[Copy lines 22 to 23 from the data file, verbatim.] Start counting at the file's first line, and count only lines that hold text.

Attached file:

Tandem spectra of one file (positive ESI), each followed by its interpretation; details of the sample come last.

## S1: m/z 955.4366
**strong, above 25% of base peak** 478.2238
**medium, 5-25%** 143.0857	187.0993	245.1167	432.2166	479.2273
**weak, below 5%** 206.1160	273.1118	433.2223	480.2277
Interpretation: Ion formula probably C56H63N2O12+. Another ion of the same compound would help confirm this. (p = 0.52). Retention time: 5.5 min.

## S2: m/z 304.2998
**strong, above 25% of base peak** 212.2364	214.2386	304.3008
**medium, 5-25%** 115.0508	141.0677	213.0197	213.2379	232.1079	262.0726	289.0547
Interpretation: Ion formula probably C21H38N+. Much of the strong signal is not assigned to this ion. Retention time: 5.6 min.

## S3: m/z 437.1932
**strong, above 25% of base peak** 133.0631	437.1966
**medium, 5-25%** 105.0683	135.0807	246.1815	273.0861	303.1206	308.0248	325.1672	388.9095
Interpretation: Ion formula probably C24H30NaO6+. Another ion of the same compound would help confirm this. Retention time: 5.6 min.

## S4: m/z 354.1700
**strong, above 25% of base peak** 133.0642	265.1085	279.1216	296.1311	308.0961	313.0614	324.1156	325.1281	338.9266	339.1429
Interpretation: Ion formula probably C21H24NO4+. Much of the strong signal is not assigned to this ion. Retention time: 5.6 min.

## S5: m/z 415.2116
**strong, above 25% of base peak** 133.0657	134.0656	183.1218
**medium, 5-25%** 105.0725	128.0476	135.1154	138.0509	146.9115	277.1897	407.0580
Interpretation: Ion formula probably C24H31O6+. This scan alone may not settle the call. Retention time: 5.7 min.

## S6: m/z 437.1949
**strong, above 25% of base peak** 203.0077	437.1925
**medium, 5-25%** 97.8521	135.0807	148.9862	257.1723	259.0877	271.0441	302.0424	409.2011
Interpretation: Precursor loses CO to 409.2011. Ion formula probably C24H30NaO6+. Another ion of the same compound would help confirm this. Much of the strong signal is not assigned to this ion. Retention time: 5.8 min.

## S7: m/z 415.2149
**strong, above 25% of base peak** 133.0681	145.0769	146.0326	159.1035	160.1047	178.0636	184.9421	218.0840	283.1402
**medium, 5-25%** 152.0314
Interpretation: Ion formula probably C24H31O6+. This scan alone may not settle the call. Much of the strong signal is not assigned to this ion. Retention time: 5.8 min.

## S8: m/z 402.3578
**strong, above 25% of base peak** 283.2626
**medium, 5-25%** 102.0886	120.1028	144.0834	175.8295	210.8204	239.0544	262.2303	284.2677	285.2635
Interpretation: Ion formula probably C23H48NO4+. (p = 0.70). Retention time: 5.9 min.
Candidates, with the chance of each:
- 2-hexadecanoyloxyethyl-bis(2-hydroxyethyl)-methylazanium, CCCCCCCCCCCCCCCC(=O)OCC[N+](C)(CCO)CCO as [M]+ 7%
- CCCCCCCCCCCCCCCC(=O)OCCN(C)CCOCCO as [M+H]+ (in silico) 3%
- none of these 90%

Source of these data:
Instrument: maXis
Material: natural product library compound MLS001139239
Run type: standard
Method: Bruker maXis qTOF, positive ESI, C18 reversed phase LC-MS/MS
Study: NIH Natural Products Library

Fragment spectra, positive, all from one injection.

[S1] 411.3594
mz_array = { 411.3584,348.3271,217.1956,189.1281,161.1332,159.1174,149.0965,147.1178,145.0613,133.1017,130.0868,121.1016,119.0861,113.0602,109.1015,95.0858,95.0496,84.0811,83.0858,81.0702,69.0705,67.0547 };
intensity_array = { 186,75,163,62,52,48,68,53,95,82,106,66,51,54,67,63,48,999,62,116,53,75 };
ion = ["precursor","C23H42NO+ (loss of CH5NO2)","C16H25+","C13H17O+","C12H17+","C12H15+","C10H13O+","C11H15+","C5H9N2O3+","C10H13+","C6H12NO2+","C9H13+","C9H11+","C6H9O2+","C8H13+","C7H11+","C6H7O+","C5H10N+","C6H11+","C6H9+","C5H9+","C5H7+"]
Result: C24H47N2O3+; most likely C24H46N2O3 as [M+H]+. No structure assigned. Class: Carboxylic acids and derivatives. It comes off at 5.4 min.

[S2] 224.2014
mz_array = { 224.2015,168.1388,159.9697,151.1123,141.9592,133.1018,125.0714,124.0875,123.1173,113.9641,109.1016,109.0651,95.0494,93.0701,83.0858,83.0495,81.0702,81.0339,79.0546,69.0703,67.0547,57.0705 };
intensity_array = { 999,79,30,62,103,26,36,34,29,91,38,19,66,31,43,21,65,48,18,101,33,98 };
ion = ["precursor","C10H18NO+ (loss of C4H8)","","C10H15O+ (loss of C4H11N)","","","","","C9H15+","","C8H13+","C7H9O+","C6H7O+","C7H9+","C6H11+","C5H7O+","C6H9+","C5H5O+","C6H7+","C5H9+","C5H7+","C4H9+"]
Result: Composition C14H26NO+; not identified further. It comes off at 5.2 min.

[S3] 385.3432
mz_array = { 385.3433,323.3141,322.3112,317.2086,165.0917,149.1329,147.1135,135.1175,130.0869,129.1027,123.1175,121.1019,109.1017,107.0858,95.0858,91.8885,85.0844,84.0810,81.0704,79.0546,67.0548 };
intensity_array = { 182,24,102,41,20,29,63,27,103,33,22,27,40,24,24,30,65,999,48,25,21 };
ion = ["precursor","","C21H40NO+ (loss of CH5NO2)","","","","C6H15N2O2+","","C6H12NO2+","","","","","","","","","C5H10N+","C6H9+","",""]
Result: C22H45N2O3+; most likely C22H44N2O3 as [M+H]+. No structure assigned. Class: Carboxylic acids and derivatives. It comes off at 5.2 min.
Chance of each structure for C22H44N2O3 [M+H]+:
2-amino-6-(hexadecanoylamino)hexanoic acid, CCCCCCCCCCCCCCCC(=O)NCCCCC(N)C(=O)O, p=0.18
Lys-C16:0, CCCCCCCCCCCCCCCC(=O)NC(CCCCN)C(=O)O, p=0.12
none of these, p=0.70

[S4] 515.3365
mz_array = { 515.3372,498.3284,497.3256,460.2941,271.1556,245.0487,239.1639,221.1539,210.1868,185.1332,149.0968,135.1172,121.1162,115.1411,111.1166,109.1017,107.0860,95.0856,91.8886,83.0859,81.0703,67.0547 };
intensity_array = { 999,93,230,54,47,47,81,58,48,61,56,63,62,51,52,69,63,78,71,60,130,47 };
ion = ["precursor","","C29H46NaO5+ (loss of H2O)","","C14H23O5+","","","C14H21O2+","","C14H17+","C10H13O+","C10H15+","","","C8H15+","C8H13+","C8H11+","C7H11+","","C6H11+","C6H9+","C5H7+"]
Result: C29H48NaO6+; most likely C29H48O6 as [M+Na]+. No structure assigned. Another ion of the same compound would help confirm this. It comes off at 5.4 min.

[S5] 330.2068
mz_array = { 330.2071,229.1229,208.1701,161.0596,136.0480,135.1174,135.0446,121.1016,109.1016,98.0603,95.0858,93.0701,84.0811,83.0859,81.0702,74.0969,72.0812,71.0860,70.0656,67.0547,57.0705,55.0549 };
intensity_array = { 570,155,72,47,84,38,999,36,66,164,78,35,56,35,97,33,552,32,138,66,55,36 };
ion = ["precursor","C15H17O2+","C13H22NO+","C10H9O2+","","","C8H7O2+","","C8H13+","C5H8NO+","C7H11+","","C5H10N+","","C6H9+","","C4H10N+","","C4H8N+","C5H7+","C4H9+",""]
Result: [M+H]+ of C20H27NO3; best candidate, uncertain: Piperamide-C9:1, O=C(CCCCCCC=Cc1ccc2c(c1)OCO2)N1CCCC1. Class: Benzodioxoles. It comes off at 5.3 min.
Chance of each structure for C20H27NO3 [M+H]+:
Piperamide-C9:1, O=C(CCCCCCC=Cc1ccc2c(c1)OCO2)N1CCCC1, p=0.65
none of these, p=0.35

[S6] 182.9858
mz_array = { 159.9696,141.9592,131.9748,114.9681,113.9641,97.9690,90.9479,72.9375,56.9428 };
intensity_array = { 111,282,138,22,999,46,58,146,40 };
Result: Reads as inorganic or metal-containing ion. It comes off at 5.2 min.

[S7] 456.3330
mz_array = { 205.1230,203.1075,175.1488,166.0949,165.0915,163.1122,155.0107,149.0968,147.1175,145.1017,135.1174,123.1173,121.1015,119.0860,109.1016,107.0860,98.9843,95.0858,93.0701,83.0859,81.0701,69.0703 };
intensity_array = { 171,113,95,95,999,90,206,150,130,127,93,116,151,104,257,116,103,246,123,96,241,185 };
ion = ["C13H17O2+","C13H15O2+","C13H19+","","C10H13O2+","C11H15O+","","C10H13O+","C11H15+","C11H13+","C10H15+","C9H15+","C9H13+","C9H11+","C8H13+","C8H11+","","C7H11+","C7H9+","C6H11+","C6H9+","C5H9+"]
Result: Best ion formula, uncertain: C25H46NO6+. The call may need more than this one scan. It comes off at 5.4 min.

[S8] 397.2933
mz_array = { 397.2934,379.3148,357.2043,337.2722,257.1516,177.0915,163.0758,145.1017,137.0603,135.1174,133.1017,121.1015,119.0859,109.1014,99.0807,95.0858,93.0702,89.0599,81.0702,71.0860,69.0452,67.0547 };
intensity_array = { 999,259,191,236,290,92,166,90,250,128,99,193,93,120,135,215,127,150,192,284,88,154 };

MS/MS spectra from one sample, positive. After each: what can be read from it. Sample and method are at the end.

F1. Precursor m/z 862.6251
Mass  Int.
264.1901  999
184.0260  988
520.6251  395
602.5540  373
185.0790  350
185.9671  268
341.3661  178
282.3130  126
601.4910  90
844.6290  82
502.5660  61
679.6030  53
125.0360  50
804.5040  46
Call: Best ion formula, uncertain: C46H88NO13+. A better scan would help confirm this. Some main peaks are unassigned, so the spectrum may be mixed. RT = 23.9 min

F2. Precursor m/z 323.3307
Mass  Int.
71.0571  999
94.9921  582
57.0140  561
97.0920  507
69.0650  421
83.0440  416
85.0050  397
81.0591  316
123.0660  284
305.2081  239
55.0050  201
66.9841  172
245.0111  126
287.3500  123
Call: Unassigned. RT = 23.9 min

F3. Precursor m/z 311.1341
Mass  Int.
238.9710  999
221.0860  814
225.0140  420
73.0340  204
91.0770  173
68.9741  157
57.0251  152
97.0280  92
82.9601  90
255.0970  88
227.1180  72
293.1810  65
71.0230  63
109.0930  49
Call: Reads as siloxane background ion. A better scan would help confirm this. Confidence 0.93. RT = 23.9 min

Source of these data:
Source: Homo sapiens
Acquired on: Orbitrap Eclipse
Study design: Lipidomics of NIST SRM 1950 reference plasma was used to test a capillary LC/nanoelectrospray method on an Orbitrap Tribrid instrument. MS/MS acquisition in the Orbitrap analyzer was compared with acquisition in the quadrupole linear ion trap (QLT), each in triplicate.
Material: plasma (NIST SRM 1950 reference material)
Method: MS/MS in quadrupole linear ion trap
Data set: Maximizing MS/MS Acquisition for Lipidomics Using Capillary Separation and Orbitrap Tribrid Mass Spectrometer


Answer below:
## S6: m/z 437.1949
**strong, above 25% of base peak** 203.0077	437.1925